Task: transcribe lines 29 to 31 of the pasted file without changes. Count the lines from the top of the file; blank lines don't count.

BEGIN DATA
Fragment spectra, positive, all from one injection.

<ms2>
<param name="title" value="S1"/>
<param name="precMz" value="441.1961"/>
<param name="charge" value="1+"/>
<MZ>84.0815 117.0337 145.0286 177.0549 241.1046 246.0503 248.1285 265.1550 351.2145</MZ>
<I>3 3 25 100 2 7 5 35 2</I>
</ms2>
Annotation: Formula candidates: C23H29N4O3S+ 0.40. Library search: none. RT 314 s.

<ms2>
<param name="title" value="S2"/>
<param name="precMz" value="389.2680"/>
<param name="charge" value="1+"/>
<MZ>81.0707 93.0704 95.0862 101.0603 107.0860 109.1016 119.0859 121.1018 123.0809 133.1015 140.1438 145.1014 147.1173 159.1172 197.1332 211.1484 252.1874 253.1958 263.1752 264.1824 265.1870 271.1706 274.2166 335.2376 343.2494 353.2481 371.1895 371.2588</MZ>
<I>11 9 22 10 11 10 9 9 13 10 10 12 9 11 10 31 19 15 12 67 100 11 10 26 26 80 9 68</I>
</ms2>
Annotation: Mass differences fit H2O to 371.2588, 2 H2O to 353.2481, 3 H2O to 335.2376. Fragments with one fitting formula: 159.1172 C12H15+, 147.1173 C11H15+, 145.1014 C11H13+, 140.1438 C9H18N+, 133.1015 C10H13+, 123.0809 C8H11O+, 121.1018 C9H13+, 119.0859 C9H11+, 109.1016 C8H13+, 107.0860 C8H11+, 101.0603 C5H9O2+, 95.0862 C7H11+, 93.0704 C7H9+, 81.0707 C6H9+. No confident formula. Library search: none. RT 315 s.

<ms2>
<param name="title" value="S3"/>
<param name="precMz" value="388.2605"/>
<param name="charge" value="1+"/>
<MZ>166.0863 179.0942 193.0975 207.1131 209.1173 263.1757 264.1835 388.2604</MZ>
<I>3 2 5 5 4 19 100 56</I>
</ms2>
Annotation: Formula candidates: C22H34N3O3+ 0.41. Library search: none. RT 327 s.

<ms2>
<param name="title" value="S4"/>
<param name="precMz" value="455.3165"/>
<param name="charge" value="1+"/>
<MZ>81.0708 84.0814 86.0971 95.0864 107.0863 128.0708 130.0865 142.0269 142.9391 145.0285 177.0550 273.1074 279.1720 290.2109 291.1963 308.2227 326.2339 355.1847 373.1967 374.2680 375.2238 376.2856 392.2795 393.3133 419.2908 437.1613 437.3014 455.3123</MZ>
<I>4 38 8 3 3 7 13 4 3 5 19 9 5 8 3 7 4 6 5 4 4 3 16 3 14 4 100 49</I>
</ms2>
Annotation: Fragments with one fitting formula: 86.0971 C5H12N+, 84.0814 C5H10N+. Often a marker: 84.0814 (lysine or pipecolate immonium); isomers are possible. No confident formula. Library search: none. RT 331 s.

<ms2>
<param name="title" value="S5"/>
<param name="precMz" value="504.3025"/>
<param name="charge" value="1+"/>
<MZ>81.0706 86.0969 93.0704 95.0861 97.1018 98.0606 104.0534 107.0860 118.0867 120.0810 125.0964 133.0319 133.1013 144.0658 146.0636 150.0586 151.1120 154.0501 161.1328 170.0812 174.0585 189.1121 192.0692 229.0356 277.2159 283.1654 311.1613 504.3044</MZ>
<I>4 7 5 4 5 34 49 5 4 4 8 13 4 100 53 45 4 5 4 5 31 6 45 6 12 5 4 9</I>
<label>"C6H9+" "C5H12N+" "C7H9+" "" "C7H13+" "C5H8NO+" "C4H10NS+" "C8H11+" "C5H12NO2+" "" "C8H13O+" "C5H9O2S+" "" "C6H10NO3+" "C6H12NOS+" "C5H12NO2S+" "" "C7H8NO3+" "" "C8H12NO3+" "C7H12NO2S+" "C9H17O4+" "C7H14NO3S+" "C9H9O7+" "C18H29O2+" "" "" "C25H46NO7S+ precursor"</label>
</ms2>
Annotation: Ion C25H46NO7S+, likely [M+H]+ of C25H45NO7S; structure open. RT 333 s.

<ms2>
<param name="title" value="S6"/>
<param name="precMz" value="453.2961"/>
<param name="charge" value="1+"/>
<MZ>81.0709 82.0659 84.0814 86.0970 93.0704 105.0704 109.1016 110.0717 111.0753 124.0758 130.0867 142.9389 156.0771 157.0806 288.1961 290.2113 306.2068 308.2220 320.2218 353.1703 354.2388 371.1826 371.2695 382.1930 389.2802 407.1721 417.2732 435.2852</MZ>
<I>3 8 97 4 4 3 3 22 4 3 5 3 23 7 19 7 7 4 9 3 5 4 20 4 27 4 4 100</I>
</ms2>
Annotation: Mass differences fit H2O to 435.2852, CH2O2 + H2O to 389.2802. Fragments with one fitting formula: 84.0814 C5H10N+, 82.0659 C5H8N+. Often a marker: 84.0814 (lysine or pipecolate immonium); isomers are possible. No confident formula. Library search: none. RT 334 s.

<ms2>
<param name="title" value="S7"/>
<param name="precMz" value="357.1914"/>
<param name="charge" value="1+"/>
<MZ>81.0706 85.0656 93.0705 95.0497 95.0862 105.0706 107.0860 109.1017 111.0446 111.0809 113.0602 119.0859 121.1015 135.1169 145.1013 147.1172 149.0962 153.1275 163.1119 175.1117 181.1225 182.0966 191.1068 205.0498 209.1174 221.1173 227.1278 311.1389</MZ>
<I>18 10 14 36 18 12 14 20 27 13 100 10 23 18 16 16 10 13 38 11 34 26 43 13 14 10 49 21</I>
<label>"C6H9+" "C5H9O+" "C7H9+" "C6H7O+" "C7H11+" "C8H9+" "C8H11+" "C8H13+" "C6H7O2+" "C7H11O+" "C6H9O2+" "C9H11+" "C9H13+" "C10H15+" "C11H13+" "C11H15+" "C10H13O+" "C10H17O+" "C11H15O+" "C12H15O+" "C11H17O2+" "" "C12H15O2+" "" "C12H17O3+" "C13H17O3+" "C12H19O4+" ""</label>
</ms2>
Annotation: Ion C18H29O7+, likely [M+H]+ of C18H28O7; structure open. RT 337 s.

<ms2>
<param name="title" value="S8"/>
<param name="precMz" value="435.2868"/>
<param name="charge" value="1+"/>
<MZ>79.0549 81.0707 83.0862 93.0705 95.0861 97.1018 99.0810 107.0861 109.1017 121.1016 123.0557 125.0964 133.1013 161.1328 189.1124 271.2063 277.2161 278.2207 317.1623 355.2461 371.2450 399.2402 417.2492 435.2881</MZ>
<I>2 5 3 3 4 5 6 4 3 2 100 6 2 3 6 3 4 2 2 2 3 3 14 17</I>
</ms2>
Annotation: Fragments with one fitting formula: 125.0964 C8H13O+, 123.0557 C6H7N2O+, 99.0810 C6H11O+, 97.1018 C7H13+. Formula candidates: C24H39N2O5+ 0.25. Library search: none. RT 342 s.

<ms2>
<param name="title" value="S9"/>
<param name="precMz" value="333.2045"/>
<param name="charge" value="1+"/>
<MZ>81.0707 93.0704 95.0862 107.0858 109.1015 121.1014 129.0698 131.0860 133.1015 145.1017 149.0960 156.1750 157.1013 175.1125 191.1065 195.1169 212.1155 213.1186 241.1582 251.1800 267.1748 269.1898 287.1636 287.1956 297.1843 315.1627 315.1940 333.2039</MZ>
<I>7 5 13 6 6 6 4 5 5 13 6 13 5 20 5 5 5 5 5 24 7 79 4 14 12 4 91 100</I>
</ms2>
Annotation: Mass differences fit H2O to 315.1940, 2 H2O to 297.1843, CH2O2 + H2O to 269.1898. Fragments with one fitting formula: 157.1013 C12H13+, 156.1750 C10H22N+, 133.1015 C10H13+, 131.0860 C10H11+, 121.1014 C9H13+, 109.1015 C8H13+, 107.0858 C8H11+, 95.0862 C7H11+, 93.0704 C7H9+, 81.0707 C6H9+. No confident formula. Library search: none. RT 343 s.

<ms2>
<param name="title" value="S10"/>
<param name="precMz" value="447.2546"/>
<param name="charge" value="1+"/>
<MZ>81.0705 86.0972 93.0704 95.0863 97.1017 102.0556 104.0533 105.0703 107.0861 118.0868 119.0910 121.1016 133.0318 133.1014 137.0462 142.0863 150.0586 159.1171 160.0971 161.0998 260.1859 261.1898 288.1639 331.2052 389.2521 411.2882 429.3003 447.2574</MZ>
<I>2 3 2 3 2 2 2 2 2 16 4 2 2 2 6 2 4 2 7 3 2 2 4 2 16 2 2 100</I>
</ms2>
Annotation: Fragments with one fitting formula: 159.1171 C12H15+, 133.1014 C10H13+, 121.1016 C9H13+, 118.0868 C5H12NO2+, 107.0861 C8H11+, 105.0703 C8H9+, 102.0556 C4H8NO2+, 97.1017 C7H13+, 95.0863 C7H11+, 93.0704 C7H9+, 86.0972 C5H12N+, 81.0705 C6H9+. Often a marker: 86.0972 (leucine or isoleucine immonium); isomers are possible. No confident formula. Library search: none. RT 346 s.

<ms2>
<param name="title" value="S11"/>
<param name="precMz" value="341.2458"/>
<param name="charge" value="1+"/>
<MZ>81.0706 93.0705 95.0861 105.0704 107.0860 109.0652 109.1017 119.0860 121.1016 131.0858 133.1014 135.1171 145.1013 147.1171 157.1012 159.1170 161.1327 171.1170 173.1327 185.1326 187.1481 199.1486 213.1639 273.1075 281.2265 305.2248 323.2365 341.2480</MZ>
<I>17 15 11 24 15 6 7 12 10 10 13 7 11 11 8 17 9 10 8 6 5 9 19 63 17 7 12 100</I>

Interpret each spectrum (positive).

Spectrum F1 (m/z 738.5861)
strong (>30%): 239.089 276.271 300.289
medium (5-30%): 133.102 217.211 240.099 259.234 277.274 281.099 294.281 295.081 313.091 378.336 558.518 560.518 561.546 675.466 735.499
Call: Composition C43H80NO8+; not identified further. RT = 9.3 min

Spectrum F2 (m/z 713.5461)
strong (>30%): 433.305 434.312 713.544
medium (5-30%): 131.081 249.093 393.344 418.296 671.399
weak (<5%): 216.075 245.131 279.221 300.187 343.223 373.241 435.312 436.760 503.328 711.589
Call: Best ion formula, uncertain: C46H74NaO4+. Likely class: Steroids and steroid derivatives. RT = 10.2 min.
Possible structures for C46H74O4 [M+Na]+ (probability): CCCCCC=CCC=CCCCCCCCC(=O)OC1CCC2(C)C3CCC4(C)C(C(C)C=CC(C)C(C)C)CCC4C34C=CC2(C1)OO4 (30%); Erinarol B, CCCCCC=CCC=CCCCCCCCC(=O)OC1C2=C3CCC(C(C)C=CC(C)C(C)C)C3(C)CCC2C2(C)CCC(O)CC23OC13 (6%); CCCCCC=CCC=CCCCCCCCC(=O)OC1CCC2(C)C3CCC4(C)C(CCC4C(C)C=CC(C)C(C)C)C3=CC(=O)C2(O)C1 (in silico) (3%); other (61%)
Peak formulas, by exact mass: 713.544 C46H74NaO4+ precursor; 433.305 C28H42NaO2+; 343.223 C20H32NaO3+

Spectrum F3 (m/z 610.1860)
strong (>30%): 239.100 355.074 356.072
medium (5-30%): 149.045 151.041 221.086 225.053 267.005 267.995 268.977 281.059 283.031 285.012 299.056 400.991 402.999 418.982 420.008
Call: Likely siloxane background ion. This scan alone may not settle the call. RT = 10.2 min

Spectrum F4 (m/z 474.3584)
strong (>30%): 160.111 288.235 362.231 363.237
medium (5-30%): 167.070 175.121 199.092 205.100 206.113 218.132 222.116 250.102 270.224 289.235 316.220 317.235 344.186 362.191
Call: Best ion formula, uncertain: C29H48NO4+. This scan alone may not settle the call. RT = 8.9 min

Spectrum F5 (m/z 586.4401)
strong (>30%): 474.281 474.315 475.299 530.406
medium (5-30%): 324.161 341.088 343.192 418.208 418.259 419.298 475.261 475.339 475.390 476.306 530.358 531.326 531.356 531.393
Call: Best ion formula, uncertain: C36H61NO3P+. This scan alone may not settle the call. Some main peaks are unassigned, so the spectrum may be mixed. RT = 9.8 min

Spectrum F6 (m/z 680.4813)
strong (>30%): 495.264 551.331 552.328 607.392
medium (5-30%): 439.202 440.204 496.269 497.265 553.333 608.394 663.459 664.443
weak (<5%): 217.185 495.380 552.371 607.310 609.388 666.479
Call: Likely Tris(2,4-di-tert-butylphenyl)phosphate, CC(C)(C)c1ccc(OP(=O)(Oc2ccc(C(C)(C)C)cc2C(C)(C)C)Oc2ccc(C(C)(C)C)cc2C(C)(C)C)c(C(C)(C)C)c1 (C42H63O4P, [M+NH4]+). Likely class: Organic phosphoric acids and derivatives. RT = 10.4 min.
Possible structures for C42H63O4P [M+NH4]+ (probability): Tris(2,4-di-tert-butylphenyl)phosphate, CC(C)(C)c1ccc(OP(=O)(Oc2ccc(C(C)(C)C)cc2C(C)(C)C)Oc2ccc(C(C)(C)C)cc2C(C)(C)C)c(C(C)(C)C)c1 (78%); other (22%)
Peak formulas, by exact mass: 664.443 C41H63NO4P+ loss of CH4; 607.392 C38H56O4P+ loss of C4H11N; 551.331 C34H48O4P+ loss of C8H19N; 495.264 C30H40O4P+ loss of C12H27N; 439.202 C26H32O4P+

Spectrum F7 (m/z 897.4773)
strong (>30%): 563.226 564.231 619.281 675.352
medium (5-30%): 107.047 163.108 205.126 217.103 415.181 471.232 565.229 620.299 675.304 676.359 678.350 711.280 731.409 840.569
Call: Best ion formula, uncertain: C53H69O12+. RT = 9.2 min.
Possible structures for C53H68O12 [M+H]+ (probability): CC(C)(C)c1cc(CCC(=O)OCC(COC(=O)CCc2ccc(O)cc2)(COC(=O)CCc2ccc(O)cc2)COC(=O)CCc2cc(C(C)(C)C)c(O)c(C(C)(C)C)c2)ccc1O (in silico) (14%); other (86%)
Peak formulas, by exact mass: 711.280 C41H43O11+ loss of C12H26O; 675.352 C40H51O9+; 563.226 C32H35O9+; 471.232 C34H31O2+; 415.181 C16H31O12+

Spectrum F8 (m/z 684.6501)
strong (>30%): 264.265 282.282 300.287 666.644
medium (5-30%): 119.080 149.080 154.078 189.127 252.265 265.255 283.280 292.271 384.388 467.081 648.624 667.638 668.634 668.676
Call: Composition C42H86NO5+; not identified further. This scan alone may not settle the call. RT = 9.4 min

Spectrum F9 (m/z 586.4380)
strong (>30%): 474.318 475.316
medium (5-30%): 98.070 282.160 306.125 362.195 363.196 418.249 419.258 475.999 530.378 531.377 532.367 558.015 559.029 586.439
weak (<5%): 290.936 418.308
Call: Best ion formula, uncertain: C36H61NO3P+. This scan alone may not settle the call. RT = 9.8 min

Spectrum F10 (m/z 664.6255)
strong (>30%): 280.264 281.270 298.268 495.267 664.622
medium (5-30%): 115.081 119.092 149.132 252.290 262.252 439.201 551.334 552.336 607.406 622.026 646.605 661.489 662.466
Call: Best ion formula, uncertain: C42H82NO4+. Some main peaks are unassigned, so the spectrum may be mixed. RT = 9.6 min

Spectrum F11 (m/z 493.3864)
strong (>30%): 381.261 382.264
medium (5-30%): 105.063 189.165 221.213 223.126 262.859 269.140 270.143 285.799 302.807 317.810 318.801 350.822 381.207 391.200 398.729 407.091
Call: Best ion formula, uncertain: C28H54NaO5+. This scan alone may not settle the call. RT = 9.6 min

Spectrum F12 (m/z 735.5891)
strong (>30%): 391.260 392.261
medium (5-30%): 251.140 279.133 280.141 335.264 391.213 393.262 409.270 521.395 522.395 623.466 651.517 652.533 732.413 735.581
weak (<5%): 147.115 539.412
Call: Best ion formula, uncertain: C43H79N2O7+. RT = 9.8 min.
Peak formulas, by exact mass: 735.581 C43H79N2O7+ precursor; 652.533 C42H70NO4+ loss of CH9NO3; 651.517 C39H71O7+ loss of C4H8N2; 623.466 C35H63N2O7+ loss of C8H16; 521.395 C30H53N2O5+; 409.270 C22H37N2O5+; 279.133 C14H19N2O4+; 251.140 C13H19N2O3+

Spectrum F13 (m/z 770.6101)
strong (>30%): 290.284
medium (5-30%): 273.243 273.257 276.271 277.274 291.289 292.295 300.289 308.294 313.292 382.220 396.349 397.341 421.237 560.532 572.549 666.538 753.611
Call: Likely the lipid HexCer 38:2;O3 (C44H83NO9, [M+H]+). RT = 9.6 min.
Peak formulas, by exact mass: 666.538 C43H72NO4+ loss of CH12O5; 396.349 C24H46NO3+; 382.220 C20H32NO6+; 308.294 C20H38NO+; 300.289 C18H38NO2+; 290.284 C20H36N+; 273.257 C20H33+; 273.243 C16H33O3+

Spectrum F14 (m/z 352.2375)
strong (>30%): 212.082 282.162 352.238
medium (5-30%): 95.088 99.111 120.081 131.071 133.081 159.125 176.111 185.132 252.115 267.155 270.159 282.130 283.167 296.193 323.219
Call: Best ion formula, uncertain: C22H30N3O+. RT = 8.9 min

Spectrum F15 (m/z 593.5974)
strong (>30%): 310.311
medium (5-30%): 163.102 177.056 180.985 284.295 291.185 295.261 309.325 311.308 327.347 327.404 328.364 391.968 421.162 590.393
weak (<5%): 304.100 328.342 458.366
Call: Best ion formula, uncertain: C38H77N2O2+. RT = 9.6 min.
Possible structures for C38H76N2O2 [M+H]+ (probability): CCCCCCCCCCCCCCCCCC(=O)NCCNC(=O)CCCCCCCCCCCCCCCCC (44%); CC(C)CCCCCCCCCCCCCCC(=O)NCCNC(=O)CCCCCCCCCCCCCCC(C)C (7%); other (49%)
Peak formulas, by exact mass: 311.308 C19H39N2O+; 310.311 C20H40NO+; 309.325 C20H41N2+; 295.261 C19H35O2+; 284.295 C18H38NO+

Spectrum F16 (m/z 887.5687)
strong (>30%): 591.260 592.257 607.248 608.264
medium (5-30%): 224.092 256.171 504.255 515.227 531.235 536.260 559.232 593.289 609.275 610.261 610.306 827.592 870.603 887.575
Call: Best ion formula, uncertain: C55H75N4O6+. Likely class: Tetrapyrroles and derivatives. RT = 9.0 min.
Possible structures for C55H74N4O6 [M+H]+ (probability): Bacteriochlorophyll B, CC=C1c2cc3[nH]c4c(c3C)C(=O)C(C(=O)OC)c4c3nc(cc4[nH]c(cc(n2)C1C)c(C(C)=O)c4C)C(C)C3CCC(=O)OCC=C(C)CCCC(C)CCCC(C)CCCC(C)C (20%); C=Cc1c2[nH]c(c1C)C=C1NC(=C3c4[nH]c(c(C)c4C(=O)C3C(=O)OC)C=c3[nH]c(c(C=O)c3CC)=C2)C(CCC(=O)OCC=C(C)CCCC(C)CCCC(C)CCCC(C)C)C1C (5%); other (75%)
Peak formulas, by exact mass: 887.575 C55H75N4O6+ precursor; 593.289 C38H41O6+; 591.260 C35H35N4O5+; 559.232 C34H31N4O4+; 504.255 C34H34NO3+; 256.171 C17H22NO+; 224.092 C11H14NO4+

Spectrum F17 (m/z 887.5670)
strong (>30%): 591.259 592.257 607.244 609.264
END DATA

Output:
<param name="charge" value="1+"/>
<MZ>81.0708 84.0814 86.0971 95.0864 107.0863 128.0708 130.0865 142.0269 142.9391 145.0285 177.0550 273.1074 279.1720 290.2109 291.1963 308.2227 326.2339 355.1847 373.1967 374.2680 375.2238 376.2856 392.2795 393.3133 419.2908 437.1613 437.3014 455.3123</MZ>
<I>4 38 8 3 3 7 13 4 3 5 19 9 5 8 3 7 4 6 5 4 4 3 16 3 14 4 100 49</I>